Speeches, etc.

Margaret Thatcher

Article for News of the World ("Britain Can Win")

Document type: Speeches, interviews, etc.
Source: News of the World , 22 September 1974
Editorial comments: Item listed by date of publication.
Importance ranking: Major
Word count: 880
Themes: Conservatism, General Elections, Monetary policy, Privatized & state industries, Pay, Housing, Labour Party & socialism


I am in politics for one reason only. I believe passionately in a free society, and in the qualities of self-reliance and enterprise which go with it.

It follows that I believe there is only one way to restore this country's prosperity and strength. It is by releasing and encouraging these qualities, which are instinctive to the British people.

I reject vehemently the politics of envy, the incitement of people to regard all success as if it were something discreditable, gained only by taking selfish advantage of others.

I do not believe it is the character of the British people to begrudge a lion's share to those who have genuinely played a lion's part. They are ready to recognise that those who create wealth—and I mean not only material but intellectual and spiritual wealth—enrich the whole nation.

It is not possible precisely to relate money income to the value of work accomplished or services rendered. If it were, then it would not be difficult to devise an incomes policy.

It is, unhappily, relatively easy to persuade one group or another that it is getting less than it deserves, and to induce it to use the economic power at its disposal to enforce a claim for more.

I am not suggesting that this by itself is the cause of inflation. That would be to take far too simple a view.

But I do strongly assert that the deliberate exploitation of envy has made it infinitely more difficult to deal with the problem.

Whatever counter—inflation policies are adopted, however strenuously they are applied, they will not be effective unless we can get away from the sterile doctrine that the redistribution of wealth is more urgent than its creation.

The Labour Party, in pursuit of their egalitarian ideas, have consistently given priority to the redistribution of wealth. In the end that can only mean we shall all be equally poor.

The Conservative Party, without claiming the present patterns of wealth distribution to be by any means perfect, place the emphasis on the encouragement of those who can create wealth.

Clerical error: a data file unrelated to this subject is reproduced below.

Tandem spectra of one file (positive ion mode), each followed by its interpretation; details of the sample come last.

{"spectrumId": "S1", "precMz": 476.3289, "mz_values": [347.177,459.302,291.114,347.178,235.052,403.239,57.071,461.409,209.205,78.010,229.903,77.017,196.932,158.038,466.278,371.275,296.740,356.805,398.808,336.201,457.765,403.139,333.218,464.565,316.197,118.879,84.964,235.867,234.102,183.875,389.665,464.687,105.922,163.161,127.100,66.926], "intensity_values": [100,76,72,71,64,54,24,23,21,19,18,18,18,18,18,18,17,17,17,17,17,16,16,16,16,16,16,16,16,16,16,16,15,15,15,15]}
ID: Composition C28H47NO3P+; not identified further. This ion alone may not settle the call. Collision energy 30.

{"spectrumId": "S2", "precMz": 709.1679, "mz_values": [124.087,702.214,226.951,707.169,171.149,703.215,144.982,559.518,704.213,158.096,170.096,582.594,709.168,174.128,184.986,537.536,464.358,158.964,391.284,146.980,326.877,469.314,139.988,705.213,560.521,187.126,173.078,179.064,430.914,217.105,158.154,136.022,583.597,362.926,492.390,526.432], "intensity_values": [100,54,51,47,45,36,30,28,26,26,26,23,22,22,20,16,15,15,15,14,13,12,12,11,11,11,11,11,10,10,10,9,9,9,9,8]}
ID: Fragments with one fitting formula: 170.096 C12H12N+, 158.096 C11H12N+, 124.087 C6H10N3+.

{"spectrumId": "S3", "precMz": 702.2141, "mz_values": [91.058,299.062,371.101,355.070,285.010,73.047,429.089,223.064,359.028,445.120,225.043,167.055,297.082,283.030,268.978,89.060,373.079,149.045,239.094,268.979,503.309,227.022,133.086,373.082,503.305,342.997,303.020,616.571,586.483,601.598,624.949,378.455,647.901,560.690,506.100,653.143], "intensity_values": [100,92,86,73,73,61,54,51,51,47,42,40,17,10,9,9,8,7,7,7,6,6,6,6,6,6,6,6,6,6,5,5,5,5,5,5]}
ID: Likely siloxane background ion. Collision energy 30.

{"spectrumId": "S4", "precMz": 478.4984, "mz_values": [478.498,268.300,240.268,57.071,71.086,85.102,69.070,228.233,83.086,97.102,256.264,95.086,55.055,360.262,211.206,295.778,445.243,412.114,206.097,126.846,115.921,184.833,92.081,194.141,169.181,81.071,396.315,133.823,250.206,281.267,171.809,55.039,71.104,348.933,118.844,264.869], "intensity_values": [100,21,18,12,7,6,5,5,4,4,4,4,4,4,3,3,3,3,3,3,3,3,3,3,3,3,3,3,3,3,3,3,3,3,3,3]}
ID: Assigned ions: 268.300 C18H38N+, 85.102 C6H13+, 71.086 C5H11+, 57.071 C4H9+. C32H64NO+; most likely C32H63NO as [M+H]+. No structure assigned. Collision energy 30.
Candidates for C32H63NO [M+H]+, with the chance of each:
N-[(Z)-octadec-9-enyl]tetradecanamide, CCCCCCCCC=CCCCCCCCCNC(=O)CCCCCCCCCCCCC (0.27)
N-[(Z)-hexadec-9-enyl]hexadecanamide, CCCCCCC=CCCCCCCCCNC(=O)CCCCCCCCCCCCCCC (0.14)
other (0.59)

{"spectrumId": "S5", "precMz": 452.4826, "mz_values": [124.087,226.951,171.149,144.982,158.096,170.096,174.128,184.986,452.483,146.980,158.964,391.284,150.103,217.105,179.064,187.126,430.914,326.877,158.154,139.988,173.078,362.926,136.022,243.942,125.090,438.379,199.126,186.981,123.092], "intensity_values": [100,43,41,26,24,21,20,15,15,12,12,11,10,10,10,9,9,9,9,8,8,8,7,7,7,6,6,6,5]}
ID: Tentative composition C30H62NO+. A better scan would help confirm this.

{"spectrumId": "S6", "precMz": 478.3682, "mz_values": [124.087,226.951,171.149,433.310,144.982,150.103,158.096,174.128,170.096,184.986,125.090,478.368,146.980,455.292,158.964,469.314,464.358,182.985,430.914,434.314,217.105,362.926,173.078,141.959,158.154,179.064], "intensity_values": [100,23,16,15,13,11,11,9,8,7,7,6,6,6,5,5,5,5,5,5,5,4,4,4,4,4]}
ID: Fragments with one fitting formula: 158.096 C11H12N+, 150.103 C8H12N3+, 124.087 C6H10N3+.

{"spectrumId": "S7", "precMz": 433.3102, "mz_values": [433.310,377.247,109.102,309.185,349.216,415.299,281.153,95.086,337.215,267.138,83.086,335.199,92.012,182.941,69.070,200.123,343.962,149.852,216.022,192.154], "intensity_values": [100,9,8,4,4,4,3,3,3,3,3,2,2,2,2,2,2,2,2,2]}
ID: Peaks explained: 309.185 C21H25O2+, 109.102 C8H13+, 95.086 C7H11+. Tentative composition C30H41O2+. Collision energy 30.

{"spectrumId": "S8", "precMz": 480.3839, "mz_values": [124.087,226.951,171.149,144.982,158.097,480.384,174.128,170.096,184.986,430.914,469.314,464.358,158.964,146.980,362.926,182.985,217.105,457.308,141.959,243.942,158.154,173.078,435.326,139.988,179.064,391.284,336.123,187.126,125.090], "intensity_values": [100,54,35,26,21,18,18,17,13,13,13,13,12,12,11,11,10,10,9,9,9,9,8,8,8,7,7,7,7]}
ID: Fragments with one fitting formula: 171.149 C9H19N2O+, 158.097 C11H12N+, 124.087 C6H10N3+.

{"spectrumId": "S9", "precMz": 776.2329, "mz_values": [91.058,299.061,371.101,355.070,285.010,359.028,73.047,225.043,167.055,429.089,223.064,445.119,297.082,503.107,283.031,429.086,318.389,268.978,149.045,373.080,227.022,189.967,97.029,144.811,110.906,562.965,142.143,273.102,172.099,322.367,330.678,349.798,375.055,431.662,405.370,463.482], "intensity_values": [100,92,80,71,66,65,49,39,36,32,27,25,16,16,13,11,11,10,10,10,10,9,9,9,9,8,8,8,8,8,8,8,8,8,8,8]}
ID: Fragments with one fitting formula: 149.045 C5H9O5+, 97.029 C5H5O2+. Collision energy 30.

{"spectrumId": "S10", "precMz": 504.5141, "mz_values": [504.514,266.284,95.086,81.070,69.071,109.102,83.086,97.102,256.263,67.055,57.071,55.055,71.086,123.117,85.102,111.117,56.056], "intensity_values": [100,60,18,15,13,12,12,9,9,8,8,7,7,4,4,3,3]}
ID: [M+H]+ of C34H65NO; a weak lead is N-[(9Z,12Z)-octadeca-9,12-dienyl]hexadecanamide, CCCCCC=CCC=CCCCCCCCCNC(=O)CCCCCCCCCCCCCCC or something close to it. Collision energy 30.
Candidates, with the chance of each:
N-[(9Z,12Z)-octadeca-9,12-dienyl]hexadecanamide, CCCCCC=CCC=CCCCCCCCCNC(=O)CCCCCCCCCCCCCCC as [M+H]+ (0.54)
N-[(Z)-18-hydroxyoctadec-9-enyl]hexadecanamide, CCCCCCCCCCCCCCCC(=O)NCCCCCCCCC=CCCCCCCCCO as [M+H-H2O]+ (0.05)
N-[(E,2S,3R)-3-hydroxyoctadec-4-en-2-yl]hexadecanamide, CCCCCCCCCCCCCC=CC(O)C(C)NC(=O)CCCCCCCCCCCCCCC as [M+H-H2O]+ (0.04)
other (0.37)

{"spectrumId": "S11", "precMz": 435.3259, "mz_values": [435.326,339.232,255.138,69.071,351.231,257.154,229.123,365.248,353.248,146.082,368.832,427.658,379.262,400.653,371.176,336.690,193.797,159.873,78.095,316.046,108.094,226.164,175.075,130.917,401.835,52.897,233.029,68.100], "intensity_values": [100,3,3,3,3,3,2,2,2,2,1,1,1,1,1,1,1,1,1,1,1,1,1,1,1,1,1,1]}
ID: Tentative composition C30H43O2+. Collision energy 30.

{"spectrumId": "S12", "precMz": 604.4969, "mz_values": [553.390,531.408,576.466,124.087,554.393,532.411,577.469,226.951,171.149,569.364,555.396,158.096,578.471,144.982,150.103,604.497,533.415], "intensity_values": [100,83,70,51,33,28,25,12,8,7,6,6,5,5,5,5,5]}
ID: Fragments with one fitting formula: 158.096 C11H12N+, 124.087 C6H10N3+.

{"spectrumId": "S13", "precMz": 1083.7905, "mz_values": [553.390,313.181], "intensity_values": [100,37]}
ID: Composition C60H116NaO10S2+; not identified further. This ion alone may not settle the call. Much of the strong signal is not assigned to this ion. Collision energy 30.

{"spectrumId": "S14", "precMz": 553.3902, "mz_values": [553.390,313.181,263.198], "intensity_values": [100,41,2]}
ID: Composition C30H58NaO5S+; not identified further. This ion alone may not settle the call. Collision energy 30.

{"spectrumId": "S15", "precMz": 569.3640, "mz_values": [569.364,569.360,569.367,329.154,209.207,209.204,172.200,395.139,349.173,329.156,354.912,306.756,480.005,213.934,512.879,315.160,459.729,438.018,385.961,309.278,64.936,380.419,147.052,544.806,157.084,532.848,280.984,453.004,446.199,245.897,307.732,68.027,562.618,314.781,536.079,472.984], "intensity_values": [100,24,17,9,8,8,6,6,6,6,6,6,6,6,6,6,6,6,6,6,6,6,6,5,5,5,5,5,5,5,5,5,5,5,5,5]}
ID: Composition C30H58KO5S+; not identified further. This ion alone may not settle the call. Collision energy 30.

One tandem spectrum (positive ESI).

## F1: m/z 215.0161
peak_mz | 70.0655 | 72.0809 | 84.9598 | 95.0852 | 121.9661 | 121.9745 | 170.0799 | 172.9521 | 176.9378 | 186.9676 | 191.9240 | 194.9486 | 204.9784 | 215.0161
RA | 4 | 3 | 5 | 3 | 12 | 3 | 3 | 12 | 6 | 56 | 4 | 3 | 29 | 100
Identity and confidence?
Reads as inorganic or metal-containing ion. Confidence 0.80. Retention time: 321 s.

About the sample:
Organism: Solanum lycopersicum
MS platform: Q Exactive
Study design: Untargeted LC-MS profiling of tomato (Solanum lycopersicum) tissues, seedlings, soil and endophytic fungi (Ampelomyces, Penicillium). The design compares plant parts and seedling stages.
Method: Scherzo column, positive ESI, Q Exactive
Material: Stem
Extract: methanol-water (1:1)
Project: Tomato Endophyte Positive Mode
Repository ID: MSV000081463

In other words they prefer the motive of ambition to that of envy.

These are the broad principles underlying our political controversies. How do they emerge in actual policies?

Because they have a built-in suspicion of profits as if they were some form of brigandage, Labour politicians aim to transfer vast areas of productive industry to the ownership or control of the State.

This is in effect an assertion that only they themselves and the civil servants they control can be trusted to run industry in the interests of the community as a whole.

Conservatives are not so [end p1] arrogant. We do not claim a monopoly either of wisdom or public spirit. We believe that private enterprise, by reason of its variety and flexibility, has an infinitely better prospect of discovering and developing new means of creating wealth.

The problems of distributing it fairly are vastly easier when there is more to distribute.

There is more to this than mere efficiency. A society in which all powers of economic decision are concentrated in the hands of the government is not a free society.

At best it is a bureaucracy, at worst a dictatorship. Conservatives maintain that the powers of decision-making should be widely spread with as much discretion as possible left to individual initiative within the broader frame of national policy.

Labour is claiming that one of the purposes of nationalisation is to extend what is called “industrial democracy,” the participation of working people in the decisions which affect their lives.

This sounds fine. But the extension of State-ownership and control is far more likely to frustrate than to promote it. It moves the point at which the significant decisions are taken not closer to but further away from the people who are affected.

What is the point of worker-management consultation if the management itself is subject to remote control from a government department?

In our Conservative manifesto there is one outstanding pledge. As I am personally associated with it, naturally I regard it as an excellent illustration of our Party's interest in individual independence.

This is our undertaking to encourage home-ownership by reducing mortgage interest rates, helping first-time purchasers and enabling council tenants to buy their homes.

The desire to own a home is wholly admirable. It provides the best possible protection for people's savings against inflation.

It is, moreover, highly practical. It costs no more for the State to help three families to buy their own homes than to install one family in a new subsidised council house. And it is a matter of fact that owner-occupied houses are in general better maintained.

As an incentive to personal saving and as a more efficient use of resources the development of home ownership is a sound support for a counter-inflation policy. But that is only part of the case.

By giving people a real and tangible stake in the community, it encourages them to reject the divisive doctrine of envy.

It makes them more readily aware that prosperity, if it is to be achieved by anyone, must be achieved by everyone, that it cannot be grabbed at someone else's expense.

Without this sense that we are indeed one community, one nation undivided, I do not think that we can conquer inflation, and remain a free people.

With it, whatever the differences, I have no doubt that we can.